Convenience has been at the fore-front of user experience in computing for at least the last 30 years and for the web, this emphasis on convenience has resulted in the proliferation of easy-to-use login services. After all, who wants to fill in lengthy forms when that time could be better spent browsing?
If you are registered on Linkedin, Facebook or Twitter then you are essentially carrying around your digital signature in the cloud. Doing away with a form and using social login can increase registration rates by 50% and 77% of users believe social login is a good solution while 92% of users would rather leave a site instead of resetting or recovering login info.
Social login has long been dominated by Facebook with a current network share of 61% when compared to Google’s 22% according to social login provider Gigya.
Source: Gigya Q4 Stats
On mobile the difference is even more pronounced with Facebook powering 72% of logins on e-commerce sites.
Social login also opens up additional engagement and retargeting opportunities for site owners while giving more accurate information on who your customer really is, but how much control is there for the consumer on what information is shared and how it is used? At the moment Facebook and Google+ provide notifications when signing up to a site or app with social profiles, however there is very little visibility of what happens with this information once a signup is processed.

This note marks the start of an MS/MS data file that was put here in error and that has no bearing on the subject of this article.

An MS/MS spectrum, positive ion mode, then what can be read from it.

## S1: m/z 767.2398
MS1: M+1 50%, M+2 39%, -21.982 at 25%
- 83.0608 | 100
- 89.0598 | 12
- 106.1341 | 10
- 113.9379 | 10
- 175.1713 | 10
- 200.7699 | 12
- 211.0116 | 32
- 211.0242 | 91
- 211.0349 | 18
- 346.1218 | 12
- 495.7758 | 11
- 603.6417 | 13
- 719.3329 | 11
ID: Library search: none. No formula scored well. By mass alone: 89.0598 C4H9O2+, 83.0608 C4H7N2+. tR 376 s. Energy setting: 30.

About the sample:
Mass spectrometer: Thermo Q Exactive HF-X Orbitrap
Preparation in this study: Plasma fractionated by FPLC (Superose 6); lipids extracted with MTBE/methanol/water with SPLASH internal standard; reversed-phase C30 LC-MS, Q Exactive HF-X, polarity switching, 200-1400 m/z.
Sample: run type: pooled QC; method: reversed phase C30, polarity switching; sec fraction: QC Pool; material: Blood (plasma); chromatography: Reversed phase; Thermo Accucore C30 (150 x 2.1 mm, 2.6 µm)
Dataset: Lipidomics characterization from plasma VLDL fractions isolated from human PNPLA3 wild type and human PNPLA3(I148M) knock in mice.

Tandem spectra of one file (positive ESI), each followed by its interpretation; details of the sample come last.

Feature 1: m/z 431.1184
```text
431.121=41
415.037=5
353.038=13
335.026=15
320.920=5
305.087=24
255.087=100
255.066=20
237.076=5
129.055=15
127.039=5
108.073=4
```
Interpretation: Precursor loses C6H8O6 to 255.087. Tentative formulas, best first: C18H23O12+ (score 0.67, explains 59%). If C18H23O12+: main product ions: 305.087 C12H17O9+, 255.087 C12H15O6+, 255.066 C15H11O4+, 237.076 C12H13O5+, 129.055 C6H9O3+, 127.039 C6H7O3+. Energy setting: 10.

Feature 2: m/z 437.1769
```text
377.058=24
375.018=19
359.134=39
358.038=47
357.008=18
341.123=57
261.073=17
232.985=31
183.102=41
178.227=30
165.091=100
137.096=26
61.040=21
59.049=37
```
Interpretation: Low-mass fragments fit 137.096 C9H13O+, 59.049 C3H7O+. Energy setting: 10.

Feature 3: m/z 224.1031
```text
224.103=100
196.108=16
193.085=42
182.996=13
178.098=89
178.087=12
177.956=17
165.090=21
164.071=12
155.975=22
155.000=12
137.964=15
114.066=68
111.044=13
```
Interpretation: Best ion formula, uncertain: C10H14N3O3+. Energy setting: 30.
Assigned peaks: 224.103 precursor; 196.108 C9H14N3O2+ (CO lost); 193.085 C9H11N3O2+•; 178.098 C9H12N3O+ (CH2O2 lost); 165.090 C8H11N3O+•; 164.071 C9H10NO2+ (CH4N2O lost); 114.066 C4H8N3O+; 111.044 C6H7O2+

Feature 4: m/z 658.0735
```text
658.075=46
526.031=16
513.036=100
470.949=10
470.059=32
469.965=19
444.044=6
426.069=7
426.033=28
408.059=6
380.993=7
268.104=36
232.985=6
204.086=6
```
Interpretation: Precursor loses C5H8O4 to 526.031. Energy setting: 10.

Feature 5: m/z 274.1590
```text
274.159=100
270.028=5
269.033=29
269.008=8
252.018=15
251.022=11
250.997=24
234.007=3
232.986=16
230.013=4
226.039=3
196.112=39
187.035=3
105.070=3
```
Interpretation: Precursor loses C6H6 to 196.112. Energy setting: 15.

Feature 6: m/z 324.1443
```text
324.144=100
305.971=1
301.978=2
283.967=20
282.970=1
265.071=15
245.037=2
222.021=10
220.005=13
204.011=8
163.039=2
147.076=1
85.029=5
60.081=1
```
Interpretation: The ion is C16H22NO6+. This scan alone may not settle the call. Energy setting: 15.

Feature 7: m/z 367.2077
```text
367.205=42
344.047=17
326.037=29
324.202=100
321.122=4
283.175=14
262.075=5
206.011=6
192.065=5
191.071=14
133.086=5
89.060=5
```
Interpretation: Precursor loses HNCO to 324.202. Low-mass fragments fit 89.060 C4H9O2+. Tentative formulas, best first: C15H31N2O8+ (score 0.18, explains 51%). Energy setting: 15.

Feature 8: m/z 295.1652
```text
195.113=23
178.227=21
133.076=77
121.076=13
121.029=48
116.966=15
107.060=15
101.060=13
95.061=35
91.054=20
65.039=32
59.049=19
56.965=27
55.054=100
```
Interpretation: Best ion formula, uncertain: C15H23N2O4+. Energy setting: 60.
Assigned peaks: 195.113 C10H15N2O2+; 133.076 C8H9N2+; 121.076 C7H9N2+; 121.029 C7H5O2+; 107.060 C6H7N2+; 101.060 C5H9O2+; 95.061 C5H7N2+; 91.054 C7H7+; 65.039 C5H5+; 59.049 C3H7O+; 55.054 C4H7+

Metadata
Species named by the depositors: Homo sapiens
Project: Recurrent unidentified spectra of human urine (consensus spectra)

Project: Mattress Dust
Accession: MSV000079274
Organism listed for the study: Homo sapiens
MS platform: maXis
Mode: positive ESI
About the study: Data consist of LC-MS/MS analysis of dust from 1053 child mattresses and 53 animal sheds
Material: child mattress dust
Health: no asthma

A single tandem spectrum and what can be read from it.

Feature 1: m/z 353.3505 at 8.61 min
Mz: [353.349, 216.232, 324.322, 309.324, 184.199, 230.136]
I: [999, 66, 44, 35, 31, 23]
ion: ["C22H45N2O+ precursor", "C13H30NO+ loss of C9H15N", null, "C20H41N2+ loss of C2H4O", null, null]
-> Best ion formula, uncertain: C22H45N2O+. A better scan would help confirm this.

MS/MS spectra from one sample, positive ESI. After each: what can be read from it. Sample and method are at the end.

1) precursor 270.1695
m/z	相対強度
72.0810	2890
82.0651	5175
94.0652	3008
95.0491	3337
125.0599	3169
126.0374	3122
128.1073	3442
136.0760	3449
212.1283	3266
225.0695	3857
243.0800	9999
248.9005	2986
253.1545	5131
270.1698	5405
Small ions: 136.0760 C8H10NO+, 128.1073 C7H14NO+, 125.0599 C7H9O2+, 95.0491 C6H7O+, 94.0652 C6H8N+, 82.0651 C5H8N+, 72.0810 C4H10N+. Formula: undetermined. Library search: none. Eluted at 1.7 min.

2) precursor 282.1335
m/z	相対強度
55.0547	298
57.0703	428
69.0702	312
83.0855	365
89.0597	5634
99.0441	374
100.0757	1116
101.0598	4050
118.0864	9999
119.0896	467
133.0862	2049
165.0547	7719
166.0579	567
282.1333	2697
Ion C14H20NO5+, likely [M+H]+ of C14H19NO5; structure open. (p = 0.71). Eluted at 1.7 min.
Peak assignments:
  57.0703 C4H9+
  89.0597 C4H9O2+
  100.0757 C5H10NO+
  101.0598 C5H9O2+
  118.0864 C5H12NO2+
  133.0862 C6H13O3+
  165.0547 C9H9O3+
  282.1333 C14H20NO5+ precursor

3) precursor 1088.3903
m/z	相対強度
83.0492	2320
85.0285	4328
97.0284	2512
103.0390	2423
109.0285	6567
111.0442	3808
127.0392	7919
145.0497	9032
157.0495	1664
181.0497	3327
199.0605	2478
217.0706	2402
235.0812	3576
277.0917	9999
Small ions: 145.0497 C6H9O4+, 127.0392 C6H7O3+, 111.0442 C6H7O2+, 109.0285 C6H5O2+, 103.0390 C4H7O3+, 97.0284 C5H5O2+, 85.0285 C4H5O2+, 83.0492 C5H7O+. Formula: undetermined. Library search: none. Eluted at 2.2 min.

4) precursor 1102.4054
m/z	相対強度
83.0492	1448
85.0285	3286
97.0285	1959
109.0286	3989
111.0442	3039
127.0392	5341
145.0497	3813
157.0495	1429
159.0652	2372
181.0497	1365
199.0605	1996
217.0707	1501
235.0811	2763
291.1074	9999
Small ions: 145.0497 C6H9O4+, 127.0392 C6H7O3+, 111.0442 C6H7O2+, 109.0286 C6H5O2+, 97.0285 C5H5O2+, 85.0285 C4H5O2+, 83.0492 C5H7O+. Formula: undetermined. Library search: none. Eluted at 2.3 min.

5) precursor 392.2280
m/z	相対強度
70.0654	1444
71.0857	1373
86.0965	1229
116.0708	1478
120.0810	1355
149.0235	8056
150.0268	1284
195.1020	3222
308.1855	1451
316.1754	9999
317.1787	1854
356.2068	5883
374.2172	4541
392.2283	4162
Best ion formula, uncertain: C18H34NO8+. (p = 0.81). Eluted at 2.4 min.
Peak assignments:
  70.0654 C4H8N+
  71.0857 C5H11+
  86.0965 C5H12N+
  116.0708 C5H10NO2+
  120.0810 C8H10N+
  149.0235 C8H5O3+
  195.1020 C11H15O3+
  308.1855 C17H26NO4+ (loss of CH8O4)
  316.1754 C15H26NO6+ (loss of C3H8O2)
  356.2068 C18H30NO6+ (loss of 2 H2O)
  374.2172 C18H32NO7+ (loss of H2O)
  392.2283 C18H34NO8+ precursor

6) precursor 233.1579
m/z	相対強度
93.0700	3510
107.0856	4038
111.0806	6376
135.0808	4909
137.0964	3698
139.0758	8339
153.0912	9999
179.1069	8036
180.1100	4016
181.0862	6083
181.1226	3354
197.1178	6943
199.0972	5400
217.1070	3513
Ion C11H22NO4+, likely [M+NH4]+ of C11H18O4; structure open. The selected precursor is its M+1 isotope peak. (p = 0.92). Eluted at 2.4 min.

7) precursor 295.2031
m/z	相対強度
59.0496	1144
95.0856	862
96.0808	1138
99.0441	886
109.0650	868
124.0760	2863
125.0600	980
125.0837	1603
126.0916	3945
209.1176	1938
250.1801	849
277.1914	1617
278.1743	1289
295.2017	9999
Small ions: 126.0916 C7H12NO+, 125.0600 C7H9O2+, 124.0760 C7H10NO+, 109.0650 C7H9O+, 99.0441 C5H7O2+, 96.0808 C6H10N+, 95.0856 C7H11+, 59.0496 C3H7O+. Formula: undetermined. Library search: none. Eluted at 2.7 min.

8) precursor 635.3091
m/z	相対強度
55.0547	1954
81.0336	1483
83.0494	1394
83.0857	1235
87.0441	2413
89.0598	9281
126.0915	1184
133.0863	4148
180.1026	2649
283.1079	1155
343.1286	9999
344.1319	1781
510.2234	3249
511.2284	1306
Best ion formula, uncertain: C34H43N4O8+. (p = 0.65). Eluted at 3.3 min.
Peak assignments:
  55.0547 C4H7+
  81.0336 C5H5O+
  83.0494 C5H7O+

Users often have to trawl through terms and conditions on a site by site basis in order to find an obscure reference to the permissions they may have given away by signing in.
There are also growing security concerns around social login being used maliciously. IBM’s X-Force team recently outlined a vulnerability that could allow malicious sites to gain access to victim’s social profiles. Despite these issues, users are still more willing to use social-login than fill in a form.
In order to address concerns there will be major shifts in 2015 in the social login space as the two biggest solution providers make substantial changes to their services in Q1 and Q2 to align with Facebook’s API updates and a new version of the Facebook App scheduled for the 1st of March.
One major change that has been outlined by Facebook is the addition of an audit process whereby Facebook can ask users of its social-login service to explain why they have chosen to collect certain pieces of customer information in the login process. Facebook then has the ability to deny access to this information if the company’s rationale is lacking.
These new developments make it increasingly important for companies that use social login to outline and define a clear social media policy for their customers.
Do you have a policy in place? What are your thoughts on social login? Share your views with us on Twitter.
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